Thursday, January 16, 2014

God's Continuous and Daily Teaching in Psalm 119

The Hebrew word yarah lies in the heart of the word usually translated “law” in Psalm 119, towrah.  Towrah itself can be translated by “law, direction, teaching, principles.” These nouns cloak the dynamic nature of God’s interaction with human beings by means of the active Holy Spirit of Jesus in the world. Yarah includes the ideas of throwing, casting, pouring, raining; this active verb takes us directly to Jesus’s teachings about to sowing seed, to rain falling, to casting pearls, and immediately we understand that God is always teaching all humans, always pouring truth over us, always sowing the seeds of God’s life in us, always casting a net to bring us human fish into the boat.  Once we hear this through our awareness of the life and teaching of Jesus, we can read this aspect of Psalm 119 with the joy and gratitude and love expressed by the psalmist toward the law, the towrah, the continuous teaching of God.

The verses from Psalm 119 can be reorganized to reveal the following themes.

Wholeheartedly following the instructions of God brings happiness, peace, and a clear sense the next step to take.
1: Blessed are the undefiled in the way, who walk in the law of the LORD!
165: Great peace have those who love your law, and nothing causes them to stumble.

Jesus taught us to recognize “the undefiled in the way” by describing those who are blessed: Blessed are the poor in spirit, beggar souls; Blessed are those who mourn, lamenters; Blessed are the meek, gentle trusters; Blessed are those who hunger and thirst for righteousness, cravers of wholeness, integrity, justice; Blessed are the merciful, gracious helpers of the needy and wretched; Blessed are the pure in heart, those who are purified, made whole, pruned in soul, desire, intelligence, will; Blessed are the peacemakers, lovers and nurturers of peace, harmony, tranquility (Matthew 5).

Jesus taught us to “seek first, crave the kingdom of God, the God who is just as God ought to be, the rightness of God, and God will take care of your daily needs” (Matt. 6:33).

The psalmist wants God’s help to see and understand these instructions, and then pays attention and mulls them over.
18: Open my eyes that I may see wondrous things from your law.
34: Give me understanding and I shall keep your law; indeed, I shall observe it with my whole heart.
44: So shall I keep your law continually, forever and ever.
55: I remember your name in the night, O LORD, and I keep your law.
97: Oh how I love your law! It is my meditation all the day.

Jesus taught in parables to separate those who could see, those who could hear from those who couldn’t (Matt. 13:13, 16). He healed the blind, an acted parable of opening the understanding. He warned those who misinterpreted the nature and function of the law by focusing on details and missing the point.  He said that he came to complete the law, to fill it up with himself, to permeate it (Matt. 5:17). Jesus came to open our eyes; after the ascension, God sent the Spirit to give us understanding (John 14:26). We are the friends of Jesus as we live into and out of that understanding.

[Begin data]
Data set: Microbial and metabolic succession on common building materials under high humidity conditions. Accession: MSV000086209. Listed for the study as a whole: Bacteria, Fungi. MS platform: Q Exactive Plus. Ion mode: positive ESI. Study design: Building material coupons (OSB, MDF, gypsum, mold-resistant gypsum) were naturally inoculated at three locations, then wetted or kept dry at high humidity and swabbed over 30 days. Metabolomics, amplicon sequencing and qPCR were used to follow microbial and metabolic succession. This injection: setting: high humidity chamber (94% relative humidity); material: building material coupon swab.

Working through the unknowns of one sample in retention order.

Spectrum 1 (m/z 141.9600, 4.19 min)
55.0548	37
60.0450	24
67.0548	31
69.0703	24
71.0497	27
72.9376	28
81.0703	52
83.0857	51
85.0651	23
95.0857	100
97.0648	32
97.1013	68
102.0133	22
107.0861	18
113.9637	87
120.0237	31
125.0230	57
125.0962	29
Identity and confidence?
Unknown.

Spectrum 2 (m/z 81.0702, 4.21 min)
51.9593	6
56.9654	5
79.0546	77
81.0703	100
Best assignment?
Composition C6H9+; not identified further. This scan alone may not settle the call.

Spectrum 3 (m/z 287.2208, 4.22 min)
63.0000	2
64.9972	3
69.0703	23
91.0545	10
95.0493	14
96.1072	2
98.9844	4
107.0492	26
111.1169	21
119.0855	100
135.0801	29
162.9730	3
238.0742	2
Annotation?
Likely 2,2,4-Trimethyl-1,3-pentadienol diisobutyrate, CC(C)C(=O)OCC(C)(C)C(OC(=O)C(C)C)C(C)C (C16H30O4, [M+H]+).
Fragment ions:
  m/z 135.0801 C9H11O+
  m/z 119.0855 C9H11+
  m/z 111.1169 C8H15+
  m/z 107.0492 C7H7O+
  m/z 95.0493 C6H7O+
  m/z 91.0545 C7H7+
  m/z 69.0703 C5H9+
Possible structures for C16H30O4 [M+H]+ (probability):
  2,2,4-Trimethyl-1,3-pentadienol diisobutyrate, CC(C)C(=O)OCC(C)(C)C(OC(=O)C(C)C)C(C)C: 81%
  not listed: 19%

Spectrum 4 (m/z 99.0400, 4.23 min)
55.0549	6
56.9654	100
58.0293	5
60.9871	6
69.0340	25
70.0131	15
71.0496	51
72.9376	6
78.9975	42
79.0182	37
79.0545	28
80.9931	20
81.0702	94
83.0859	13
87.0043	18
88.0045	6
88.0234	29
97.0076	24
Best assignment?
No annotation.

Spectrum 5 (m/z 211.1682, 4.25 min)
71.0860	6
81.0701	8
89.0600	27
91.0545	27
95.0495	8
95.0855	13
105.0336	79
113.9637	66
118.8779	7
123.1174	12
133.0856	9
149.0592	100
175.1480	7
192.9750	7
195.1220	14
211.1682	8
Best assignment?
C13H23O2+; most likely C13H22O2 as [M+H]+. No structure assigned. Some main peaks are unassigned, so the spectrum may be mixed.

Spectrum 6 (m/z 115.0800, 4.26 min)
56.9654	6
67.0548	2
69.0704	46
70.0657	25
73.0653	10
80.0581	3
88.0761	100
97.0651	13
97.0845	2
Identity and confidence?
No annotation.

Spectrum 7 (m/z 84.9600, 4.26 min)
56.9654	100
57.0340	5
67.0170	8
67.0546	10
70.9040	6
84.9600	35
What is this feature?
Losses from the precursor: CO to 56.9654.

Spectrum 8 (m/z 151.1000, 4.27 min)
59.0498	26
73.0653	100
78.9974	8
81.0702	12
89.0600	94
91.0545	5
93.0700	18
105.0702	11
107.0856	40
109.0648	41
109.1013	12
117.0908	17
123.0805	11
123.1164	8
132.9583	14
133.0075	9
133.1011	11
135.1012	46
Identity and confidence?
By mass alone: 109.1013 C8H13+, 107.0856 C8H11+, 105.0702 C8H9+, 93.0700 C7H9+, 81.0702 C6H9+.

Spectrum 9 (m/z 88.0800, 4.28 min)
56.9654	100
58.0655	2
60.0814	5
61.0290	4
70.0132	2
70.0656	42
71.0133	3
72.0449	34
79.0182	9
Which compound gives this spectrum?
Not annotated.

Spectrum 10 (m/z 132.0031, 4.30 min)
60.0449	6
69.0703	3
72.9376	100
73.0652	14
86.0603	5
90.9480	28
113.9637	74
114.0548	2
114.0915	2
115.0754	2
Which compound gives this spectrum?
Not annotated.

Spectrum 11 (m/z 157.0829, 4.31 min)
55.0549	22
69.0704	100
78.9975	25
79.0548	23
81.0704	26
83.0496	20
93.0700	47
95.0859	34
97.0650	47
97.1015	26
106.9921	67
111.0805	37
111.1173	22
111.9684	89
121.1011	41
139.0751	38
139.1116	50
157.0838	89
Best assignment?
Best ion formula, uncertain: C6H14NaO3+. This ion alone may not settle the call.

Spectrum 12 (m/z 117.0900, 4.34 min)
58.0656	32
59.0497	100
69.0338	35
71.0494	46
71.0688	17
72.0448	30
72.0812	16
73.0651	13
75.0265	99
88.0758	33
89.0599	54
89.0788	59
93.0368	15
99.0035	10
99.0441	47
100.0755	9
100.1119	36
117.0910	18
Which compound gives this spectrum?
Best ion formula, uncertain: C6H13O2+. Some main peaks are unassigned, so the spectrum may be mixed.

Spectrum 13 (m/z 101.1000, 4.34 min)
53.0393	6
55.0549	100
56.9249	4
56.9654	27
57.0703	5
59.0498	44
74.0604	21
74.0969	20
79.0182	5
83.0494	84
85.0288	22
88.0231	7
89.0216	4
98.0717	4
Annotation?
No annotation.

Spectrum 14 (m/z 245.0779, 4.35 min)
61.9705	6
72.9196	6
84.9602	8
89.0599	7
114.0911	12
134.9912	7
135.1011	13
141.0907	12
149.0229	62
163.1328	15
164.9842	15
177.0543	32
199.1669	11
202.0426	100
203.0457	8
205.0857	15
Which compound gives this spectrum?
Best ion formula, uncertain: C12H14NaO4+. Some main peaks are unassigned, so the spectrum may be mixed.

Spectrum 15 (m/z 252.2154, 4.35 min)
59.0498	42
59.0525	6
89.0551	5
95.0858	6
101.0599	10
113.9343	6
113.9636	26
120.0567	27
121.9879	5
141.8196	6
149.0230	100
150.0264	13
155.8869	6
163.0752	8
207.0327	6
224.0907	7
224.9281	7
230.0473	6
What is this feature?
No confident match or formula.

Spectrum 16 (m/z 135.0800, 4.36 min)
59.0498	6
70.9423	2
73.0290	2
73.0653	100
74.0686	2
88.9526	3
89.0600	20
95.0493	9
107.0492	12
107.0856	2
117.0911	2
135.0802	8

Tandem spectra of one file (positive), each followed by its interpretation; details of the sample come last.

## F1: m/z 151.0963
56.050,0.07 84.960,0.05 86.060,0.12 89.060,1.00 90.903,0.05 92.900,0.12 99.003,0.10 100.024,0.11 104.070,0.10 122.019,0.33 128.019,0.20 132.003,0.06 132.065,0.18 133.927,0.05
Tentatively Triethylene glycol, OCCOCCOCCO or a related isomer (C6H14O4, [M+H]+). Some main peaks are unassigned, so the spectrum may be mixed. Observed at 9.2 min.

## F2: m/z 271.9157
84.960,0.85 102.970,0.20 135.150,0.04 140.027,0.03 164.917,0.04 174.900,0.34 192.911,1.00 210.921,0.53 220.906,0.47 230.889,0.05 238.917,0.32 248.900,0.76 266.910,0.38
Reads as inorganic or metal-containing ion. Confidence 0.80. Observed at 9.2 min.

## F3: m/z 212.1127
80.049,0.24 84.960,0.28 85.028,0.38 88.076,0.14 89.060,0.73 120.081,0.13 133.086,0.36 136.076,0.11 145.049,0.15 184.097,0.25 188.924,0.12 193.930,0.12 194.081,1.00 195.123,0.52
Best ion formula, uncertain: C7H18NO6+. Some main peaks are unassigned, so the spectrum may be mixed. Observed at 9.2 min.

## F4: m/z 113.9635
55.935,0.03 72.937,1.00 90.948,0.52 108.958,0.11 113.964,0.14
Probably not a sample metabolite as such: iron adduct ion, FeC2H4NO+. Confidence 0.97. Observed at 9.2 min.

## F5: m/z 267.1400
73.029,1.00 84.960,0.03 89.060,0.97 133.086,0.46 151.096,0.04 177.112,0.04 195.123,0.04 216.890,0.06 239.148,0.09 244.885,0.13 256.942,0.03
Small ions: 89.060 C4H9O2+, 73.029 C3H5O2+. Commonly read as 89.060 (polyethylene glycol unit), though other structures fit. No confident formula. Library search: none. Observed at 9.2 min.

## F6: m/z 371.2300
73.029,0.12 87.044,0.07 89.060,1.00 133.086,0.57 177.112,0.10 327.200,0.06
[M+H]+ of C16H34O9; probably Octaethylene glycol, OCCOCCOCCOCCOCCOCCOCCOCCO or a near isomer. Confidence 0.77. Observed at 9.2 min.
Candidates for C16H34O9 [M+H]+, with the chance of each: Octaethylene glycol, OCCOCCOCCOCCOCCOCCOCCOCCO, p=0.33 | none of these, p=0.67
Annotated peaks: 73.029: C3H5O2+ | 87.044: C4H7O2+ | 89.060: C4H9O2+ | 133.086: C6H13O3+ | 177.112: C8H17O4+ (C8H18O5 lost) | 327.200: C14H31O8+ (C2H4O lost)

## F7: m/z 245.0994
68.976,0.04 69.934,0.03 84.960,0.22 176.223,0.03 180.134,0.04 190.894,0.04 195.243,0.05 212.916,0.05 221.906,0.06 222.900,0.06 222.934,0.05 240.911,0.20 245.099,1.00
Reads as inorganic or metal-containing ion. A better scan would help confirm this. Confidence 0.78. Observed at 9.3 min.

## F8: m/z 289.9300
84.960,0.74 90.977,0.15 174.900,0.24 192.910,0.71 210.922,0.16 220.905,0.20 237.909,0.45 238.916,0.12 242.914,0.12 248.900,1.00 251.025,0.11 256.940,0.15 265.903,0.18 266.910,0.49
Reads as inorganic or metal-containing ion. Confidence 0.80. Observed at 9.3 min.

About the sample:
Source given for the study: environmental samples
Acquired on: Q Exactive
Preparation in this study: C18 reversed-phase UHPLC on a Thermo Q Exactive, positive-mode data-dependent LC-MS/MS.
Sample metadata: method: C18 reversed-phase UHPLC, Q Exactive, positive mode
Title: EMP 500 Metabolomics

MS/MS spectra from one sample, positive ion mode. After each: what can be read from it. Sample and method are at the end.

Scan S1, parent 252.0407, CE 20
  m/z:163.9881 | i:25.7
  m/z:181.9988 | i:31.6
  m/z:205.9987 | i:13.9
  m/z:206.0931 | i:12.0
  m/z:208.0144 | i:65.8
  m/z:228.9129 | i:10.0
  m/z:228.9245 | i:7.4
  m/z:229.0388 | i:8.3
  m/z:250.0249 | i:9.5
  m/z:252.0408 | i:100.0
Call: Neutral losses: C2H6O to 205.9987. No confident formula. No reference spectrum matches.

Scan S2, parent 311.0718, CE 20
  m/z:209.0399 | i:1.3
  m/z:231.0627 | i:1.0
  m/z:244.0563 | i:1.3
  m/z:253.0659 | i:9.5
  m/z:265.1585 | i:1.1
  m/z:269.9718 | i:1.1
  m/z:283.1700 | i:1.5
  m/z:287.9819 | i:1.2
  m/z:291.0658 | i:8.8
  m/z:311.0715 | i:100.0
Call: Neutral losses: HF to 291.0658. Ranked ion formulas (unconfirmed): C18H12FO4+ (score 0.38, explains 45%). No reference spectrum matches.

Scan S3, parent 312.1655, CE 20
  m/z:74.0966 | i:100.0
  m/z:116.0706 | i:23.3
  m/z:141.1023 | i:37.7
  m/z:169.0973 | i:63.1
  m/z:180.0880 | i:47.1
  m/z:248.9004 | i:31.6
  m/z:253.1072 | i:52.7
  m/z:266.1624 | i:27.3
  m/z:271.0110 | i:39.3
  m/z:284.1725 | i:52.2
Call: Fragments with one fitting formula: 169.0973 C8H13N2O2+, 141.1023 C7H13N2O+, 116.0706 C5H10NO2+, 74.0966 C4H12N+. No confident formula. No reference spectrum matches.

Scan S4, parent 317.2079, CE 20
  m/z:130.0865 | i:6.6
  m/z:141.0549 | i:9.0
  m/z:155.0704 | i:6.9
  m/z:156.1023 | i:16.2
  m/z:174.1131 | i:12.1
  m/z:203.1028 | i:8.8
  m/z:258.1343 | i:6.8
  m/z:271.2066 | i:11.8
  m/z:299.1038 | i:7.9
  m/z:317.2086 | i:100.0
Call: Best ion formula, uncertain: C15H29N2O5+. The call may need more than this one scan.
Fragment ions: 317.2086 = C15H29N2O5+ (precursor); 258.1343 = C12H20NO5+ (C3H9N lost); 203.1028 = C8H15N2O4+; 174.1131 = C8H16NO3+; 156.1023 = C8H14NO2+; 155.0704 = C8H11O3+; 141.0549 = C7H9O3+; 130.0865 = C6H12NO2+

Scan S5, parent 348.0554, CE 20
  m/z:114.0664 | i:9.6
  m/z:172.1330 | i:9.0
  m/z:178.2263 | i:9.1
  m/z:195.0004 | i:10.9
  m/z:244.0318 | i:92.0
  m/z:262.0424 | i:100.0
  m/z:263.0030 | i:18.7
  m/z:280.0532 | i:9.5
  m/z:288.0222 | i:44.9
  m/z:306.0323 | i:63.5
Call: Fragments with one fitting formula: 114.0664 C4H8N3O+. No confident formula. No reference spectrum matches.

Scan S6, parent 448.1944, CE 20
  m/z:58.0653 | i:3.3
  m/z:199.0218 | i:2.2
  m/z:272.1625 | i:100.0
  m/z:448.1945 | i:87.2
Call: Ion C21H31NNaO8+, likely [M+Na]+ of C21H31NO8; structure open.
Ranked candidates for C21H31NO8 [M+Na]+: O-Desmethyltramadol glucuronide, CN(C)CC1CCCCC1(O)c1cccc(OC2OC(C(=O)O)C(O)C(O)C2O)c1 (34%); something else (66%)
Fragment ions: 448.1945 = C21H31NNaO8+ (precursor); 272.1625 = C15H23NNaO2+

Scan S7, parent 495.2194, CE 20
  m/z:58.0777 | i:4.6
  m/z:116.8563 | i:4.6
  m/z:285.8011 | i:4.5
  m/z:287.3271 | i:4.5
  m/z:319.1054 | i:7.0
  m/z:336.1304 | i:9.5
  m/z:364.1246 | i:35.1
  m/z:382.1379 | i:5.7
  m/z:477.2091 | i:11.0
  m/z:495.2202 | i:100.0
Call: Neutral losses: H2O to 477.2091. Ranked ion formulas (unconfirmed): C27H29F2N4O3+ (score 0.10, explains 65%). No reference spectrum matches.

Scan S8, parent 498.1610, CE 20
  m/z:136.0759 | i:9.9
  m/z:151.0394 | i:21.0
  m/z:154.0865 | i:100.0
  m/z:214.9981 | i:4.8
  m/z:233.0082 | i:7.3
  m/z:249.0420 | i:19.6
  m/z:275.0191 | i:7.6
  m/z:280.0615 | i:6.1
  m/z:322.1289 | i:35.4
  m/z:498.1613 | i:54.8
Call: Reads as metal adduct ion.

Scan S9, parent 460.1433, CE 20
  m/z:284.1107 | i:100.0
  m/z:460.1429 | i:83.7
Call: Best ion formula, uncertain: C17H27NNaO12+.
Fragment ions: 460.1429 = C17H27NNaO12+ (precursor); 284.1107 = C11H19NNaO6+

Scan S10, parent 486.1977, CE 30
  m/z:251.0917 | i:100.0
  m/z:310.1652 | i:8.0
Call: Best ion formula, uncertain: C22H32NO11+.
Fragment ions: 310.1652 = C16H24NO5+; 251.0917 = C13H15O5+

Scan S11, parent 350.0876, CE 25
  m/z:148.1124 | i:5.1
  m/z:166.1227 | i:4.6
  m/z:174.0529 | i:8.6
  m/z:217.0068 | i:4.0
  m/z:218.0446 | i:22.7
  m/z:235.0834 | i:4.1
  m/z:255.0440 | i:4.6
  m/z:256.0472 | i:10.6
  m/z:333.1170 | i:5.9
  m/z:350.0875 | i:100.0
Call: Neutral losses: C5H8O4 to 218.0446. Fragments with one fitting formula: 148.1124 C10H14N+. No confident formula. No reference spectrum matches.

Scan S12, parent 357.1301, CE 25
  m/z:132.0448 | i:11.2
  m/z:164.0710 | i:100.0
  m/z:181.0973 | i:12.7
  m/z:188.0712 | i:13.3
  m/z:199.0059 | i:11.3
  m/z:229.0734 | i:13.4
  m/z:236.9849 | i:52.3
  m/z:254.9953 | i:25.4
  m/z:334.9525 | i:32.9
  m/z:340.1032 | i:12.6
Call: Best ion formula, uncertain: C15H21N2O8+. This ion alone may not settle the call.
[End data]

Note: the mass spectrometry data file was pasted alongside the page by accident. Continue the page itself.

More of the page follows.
The opposites of hearing and understanding and obeying what God teaches are dishonesty, divided loyalty, greed, pride, dullness—all interior to the self.
29: Remove from me the way of lying, and grant me your law graciously.
163: I hate and abhor lying, but I love your law.
113: I hate the double-minded, but I love your law.
72: The law of your mouth is better to me than thousands of coins of gold and silver.
51: The proud have me in great derision, yet I do not turn aside from your law.
85: The proud have dug pits for me, which is not according to your law.
70: Their heart is as fat as grease, but I delight in your law.

I think of the disciples arguing over who was to be greatest, and then dissembling when Jesus asked them what they were talking about. I think of the rich young ruler who could not part with things in order to follow Jesus. I think of the farmer who sets out to plow and then looks back. I think of the people of Nazareth saying they knew who their father was.  I think of the scribes and lawyers trying to trap Jesus with tricky questions. I think of the “children” in the marketplace complaining about the asceticism of John the baptizer and the exuberance of Jesus.  The call in Psalm 119 and the call of Jesus are coherent: love the LORD your God with all your heart, soul, mind, and strength; love your neighbor as yourself. These comprise the essence of the law and the prophets.  Seek with your whole heart; sell all you have to buy the field; take up the yoke, the cross, and follow.  Come with me and I will make you fishers of humanity.

People who disregard God’s teaching frustrate the psalmist; they threaten and entangle the psalmist, who asks God to intervene.
150: They draw near who follow after wickedness; they are far from your law.
61: The cords of the wicked have bound me, but I have not forgotten your law.
109: My life is continually in my hand [I am continually in danger], yet I do not forget your law.